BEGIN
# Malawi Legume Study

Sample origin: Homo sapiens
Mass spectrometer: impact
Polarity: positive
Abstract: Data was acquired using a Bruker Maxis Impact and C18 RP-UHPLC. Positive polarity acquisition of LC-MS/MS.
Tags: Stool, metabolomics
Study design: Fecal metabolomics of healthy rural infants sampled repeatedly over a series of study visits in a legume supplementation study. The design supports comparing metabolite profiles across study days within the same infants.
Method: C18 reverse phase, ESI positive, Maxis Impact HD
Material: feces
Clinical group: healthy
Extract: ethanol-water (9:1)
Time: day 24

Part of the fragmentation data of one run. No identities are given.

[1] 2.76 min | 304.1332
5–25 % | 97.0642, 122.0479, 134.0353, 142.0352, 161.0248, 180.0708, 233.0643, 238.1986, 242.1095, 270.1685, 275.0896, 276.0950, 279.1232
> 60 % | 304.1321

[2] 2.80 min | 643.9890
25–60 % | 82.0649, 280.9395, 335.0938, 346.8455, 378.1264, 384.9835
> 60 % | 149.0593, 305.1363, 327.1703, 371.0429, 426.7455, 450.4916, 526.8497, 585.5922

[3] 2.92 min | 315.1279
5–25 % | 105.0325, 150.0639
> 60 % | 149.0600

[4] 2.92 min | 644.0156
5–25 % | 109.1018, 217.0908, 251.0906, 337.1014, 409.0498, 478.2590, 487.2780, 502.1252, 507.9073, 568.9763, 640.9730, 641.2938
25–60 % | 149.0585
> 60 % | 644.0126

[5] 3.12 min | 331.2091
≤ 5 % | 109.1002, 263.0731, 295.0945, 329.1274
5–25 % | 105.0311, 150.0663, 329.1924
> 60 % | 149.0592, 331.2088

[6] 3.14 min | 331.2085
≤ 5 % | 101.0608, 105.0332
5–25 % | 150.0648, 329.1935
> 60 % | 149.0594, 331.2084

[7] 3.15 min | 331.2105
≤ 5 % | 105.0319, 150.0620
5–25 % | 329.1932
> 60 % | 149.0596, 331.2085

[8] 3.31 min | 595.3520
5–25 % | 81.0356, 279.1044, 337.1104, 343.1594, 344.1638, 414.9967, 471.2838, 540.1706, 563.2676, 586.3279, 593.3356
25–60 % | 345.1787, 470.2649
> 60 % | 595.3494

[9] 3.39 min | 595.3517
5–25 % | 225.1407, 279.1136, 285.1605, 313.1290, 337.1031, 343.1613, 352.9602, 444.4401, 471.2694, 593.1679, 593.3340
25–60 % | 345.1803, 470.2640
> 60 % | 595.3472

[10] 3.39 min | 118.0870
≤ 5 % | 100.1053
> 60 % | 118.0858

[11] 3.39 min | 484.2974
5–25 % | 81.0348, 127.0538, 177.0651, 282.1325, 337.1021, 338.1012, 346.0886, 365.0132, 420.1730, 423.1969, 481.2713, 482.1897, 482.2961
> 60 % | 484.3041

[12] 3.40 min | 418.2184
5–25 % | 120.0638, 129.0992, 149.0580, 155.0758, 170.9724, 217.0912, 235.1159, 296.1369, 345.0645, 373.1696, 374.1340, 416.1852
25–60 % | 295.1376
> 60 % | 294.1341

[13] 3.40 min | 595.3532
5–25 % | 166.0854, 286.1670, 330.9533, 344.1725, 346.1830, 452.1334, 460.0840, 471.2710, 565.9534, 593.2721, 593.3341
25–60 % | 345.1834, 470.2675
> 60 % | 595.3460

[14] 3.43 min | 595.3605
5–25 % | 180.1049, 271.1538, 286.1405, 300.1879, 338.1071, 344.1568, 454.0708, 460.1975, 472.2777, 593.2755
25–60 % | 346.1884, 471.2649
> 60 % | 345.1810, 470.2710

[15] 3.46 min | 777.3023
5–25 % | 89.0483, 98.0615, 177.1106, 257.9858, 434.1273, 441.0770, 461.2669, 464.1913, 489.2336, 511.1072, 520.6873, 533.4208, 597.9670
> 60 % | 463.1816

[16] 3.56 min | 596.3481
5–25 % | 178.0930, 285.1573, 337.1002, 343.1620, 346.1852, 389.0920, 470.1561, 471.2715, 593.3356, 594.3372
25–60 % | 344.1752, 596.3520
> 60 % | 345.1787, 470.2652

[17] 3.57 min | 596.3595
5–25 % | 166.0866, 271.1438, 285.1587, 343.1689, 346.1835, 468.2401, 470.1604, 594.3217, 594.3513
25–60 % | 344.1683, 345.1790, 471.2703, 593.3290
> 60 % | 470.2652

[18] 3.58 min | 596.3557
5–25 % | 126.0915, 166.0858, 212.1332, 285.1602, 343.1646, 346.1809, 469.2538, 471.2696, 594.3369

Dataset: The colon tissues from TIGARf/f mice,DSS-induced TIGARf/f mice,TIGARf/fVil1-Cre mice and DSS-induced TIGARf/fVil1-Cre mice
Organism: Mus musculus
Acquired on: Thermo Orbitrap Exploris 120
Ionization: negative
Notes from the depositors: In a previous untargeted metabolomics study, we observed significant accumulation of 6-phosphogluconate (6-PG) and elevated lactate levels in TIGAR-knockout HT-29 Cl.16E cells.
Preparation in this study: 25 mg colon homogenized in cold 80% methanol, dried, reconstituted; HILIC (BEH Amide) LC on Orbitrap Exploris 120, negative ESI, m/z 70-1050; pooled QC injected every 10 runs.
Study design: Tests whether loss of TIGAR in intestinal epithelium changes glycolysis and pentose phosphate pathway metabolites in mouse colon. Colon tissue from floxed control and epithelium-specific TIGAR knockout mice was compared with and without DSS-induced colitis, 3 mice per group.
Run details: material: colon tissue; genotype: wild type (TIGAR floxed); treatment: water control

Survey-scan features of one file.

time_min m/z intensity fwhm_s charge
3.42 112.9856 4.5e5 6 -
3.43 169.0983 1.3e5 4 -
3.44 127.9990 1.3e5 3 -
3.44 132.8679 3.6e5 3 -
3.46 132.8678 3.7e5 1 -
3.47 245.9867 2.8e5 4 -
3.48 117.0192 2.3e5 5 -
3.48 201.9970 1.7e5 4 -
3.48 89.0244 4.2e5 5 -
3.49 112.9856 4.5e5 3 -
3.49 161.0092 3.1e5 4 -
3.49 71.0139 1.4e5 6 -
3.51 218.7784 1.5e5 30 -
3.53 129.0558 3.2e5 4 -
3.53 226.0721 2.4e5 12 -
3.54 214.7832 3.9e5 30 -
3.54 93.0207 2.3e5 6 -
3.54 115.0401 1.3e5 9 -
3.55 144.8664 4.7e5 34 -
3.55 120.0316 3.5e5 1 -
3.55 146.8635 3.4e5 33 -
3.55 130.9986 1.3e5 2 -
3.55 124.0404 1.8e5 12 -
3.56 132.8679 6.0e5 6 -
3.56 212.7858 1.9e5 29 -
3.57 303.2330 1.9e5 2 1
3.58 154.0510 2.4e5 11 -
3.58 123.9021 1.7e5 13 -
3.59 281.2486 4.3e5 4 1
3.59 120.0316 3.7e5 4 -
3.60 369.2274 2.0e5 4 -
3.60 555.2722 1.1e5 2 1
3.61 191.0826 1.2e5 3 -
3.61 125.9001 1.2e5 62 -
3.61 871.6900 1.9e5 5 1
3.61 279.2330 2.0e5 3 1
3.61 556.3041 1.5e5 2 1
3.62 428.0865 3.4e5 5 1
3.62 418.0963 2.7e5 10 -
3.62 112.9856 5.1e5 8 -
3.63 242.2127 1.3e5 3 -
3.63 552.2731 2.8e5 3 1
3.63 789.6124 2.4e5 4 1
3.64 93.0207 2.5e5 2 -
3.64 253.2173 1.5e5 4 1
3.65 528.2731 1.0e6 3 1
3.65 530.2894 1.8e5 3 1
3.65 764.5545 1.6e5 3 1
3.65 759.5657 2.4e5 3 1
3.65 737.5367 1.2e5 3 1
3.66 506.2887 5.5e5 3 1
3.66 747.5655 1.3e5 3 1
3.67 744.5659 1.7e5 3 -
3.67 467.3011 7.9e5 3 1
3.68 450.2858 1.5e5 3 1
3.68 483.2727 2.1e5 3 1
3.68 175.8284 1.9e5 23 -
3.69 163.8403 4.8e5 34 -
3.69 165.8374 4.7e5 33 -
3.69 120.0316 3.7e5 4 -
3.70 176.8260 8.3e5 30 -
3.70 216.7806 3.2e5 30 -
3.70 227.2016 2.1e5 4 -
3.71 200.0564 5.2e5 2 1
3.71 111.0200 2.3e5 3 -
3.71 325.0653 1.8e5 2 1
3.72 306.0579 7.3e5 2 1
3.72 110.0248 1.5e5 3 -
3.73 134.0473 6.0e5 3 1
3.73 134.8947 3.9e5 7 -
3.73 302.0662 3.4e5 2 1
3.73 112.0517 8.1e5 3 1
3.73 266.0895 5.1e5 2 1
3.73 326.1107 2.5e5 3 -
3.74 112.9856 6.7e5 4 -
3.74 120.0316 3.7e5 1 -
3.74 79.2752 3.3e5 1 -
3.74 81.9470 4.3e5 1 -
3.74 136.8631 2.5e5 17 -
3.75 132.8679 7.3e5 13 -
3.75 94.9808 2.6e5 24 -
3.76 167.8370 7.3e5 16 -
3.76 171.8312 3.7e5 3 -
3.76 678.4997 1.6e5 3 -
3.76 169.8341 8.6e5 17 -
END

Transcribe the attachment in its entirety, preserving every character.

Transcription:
# Malawi Legume Study

Sample origin: Homo sapiens
Mass spectrometer: impact
Polarity: positive
Abstract: Data was acquired using a Bruker Maxis Impact and C18 RP-UHPLC. Positive polarity acquisition of LC-MS/MS.
Tags: Stool, metabolomics
Study design: Fecal metabolomics of healthy rural infants sampled repeatedly over a series of study visits in a legume supplementation study. The design supports comparing metabolite profiles across study days within the same infants.
Method: C18 reverse phase, ESI positive, Maxis Impact HD
Material: feces
Clinical group: healthy
Extract: ethanol-water (9:1)
Time: day 24

Part of the fragmentation data of one run. No identities are given.

[1] 2.76 min | 304.1332
5–25 % | 97.0642, 122.0479, 134.0353, 142.0352, 161.0248, 180.0708, 233.0643, 238.1986, 242.1095, 270.1685, 275.0896, 276.0950, 279.1232
> 60 % | 304.1321

[2] 2.80 min | 643.9890
25–60 % | 82.0649, 280.9395, 335.0938, 346.8455, 378.1264, 384.9835
> 60 % | 149.0593, 305.1363, 327.1703, 371.0429, 426.7455, 450.4916, 526.8497, 585.5922

[3] 2.92 min | 315.1279
5–25 % | 105.0325, 150.0639
> 60 % | 149.0600

[4] 2.92 min | 644.0156
5–25 % | 109.1018, 217.0908, 251.0906, 337.1014, 409.0498, 478.2590, 487.2780, 502.1252, 507.9073, 568.9763, 640.9730, 641.2938
25–60 % | 149.0585
> 60 % | 644.0126

[5] 3.12 min | 331.2091
≤ 5 % | 109.1002, 263.0731, 295.0945, 329.1274
5–25 % | 105.0311, 150.0663, 329.1924
> 60 % | 149.0592, 331.2088

[6] 3.14 min | 331.2085
≤ 5 % | 101.0608, 105.0332
5–25 % | 150.0648, 329.1935
> 60 % | 149.0594, 331.2084

[7] 3.15 min | 331.2105
≤ 5 % | 105.0319, 150.0620
5–25 % | 329.1932
> 60 % | 149.0596, 331.2085

[8] 3.31 min | 595.3520
5–25 % | 81.0356, 279.1044, 337.1104, 343.1594, 344.1638, 414.9967, 471.2838, 540.1706, 563.2676, 586.3279, 593.3356
25–60 % | 345.1787, 470.2649
> 60 % | 595.3494

[9] 3.39 min | 595.3517
5–25 % | 225.1407, 279.1136, 285.1605, 313.1290, 337.1031, 343.1613, 352.9602, 444.4401, 471.2694, 593.1679, 593.3340
25–60 % | 345.1803, 470.2640
> 60 % | 595.3472

[10] 3.39 min | 118.0870
≤ 5 % | 100.1053
> 60 % | 118.0858

[11] 3.39 min | 484.2974
5–25 % | 81.0348, 127.0538, 177.0651, 282.1325, 337.1021, 338.1012, 346.0886, 365.0132, 420.1730, 423.1969, 481.2713, 482.1897, 482.2961
> 60 % | 484.3041

[12] 3.40 min | 418.2184
5–25 % | 120.0638, 129.0992, 149.0580, 155.0758, 170.9724, 217.0912, 235.1159, 296.1369, 345.0645, 373.1696, 374.1340, 416.1852
25–60 % | 295.1376
> 60 % | 294.1341

[13] 3.40 min | 595.3532
5–25 % | 166.0854, 286.1670, 330.9533, 344.1725, 346.1830, 452.1334, 460.0840, 471.2710, 565.9534, 593.2721, 593.3341
25–60 % | 345.1834, 470.2675
> 60 % | 595.3460

[14] 3.43 min | 595.3605
5–25 % | 180.1049, 271.1538, 286.1405, 300.1879, 338.1071, 344.1568, 454.0708, 460.1975, 472.2777, 593.2755
25–60 % | 346.1884, 471.2649
> 60 % | 345.1810, 470.2710

[15] 3.46 min | 777.3023
5–25 % | 89.0483, 98.0615, 177.1106, 257.9858, 434.1273, 441.0770, 461.2669, 464.1913, 489.2336, 511.1072, 520.6873, 533.4208, 597.9670
> 60 % | 463.1816

[16] 3.56 min | 596.3481
5–25 % | 178.0930, 285.1573, 337.1002, 343.1620, 346.1852, 389.0920, 470.1561, 471.2715, 593.3356, 594.3372
25–60 % | 344.1752, 596.3520
> 60 % | 345.1787, 470.2652

[17] 3.57 min | 596.3595
5–25 % | 166.0866, 271.1438, 285.1587, 343.1689, 346.1835, 468.2401, 470.1604, 594.3217, 594.3513
25–60 % | 344.1683, 345.1790, 471.2703, 593.3290
> 60 % | 470.2652

[18] 3.58 min | 596.3557
5–25 % | 126.0915, 166.0858, 212.1332, 285.1602, 343.1646, 346.1809, 469.2538, 471.2696, 594.3369

Dataset: The colon tissues from TIGARf/f mice,DSS-induced TIGARf/f mice,TIGARf/fVil1-Cre mice and DSS-induced TIGARf/fVil1-Cre mice
Organism: Mus musculus
Acquired on: Thermo Orbitrap Exploris 120
Ionization: negative
Notes from the depositors: In a previous untargeted metabolomics study, we observed significant accumulation of 6-phosphogluconate (6-PG) and elevated lactate levels in TIGAR-knockout HT-29 Cl.16E cells.
Preparation in this study: 25 mg colon homogenized in cold 80% methanol, dried, reconstituted; HILIC (BEH Amide) LC on Orbitrap Exploris 120, negative ESI, m/z 70-1050; pooled QC injected every 10 runs.
Study design: Tests whether loss of TIGAR in intestinal epithelium changes glycolysis and pentose phosphate pathway metabolites in mouse colon. Colon tissue from floxed control and epithelium-specific TIGAR knockout mice was compared with and without DSS-induced colitis, 3 mice per group.
Run details: material: colon tissue; genotype: wild type (TIGAR floxed); treatment: water control

Survey-scan features of one file.

time_min m/z intensity fwhm_s charge
3.42 112.9856 4.5e5 6 -
3.43 169.0983 1.3e5 4 -
3.44 127.9990 1.3e5 3 -
3.44 132.8679 3.6e5 3 -
3.46 132.8678 3.7e5 1 -
3.47 245.9867 2.8e5 4 -
3.48 117.0192 2.3e5 5 -
3.48 201.9970 1.7e5 4 -
3.48 89.0244 4.2e5 5 -
3.49 112.9856 4.5e5 3 -
3.49 161.0092 3.1e5 4 -
3.49 71.0139 1.4e5 6 -
3.51 218.7784 1.5e5 30 -
3.53 129.0558 3.2e5 4 -
3.53 226.0721 2.4e5 12 -
3.54 214.7832 3.9e5 30 -
3.54 93.0207 2.3e5 6 -
3.54 115.0401 1.3e5 9 -
3.55 144.8664 4.7e5 34 -
3.55 120.0316 3.5e5 1 -
3.55 146.8635 3.4e5 33 -
3.55 130.9986 1.3e5 2 -
3.55 124.0404 1.8e5 12 -
3.56 132.8679 6.0e5 6 -
3.56 212.7858 1.9e5 29 -
3.57 303.2330 1.9e5 2 1
3.58 154.0510 2.4e5 11 -
3.58 123.9021 1.7e5 13 -
3.59 281.2486 4.3e5 4 1
3.59 120.0316 3.7e5 4 -
3.60 369.2274 2.0e5 4 -
3.60 555.2722 1.1e5 2 1
3.61 191.0826 1.2e5 3 -
3.61 125.9001 1.2e5 62 -
3.61 871.6900 1.9e5 5 1
3.61 279.2330 2.0e5 3 1
3.61 556.3041 1.5e5 2 1
3.62 428.0865 3.4e5 5 1
3.62 418.0963 2.7e5 10 -
3.62 112.9856 5.1e5 8 -
3.63 242.2127 1.3e5 3 -
3.63 552.2731 2.8e5 3 1
3.63 789.6124 2.4e5 4 1
3.64 93.0207 2.5e5 2 -
3.64 253.2173 1.5e5 4 1
3.65 528.2731 1.0e6 3 1
3.65 530.2894 1.8e5 3 1
3.65 764.5545 1.6e5 3 1
3.65 759.5657 2.4e5 3 1
3.65 737.5367 1.2e5 3 1
3.66 506.2887 5.5e5 3 1
3.66 747.5655 1.3e5 3 1
3.67 744.5659 1.7e5 3 -
3.67 467.3011 7.9e5 3 1
3.68 450.2858 1.5e5 3 1
3.68 483.2727 2.1e5 3 1
3.68 175.8284 1.9e5 23 -
3.69 163.8403 4.8e5 34 -
3.69 165.8374 4.7e5 33 -
3.69 120.0316 3.7e5 4 -
3.70 176.8260 8.3e5 30 -
3.70 216.7806 3.2e5 30 -
3.70 227.2016 2.1e5 4 -
3.71 200.0564 5.2e5 2 1
3.71 111.0200 2.3e5 3 -
3.71 325.0653 1.8e5 2 1
3.72 306.0579 7.3e5 2 1
3.72 110.0248 1.5e5 3 -
3.73 134.0473 6.0e5 3 1
3.73 134.8947 3.9e5 7 -
3.73 302.0662 3.4e5 2 1
3.73 112.0517 8.1e5 3 1
3.73 266.0895 5.1e5 2 1
3.73 326.1107 2.5e5 3 -
3.74 112.9856 6.7e5 4 -
3.74 120.0316 3.7e5 1 -
3.74 79.2752 3.3e5 1 -
3.74 81.9470 4.3e5 1 -
3.74 136.8631 2.5e5 17 -
3.75 132.8679 7.3e5 13 -
3.75 94.9808 2.6e5 24 -
3.76 167.8370 7.3e5 16 -
3.76 171.8312 3.7e5 3 -
3.76 678.4997 1.6e5 3 -
3.76 169.8341 8.6e5 17 -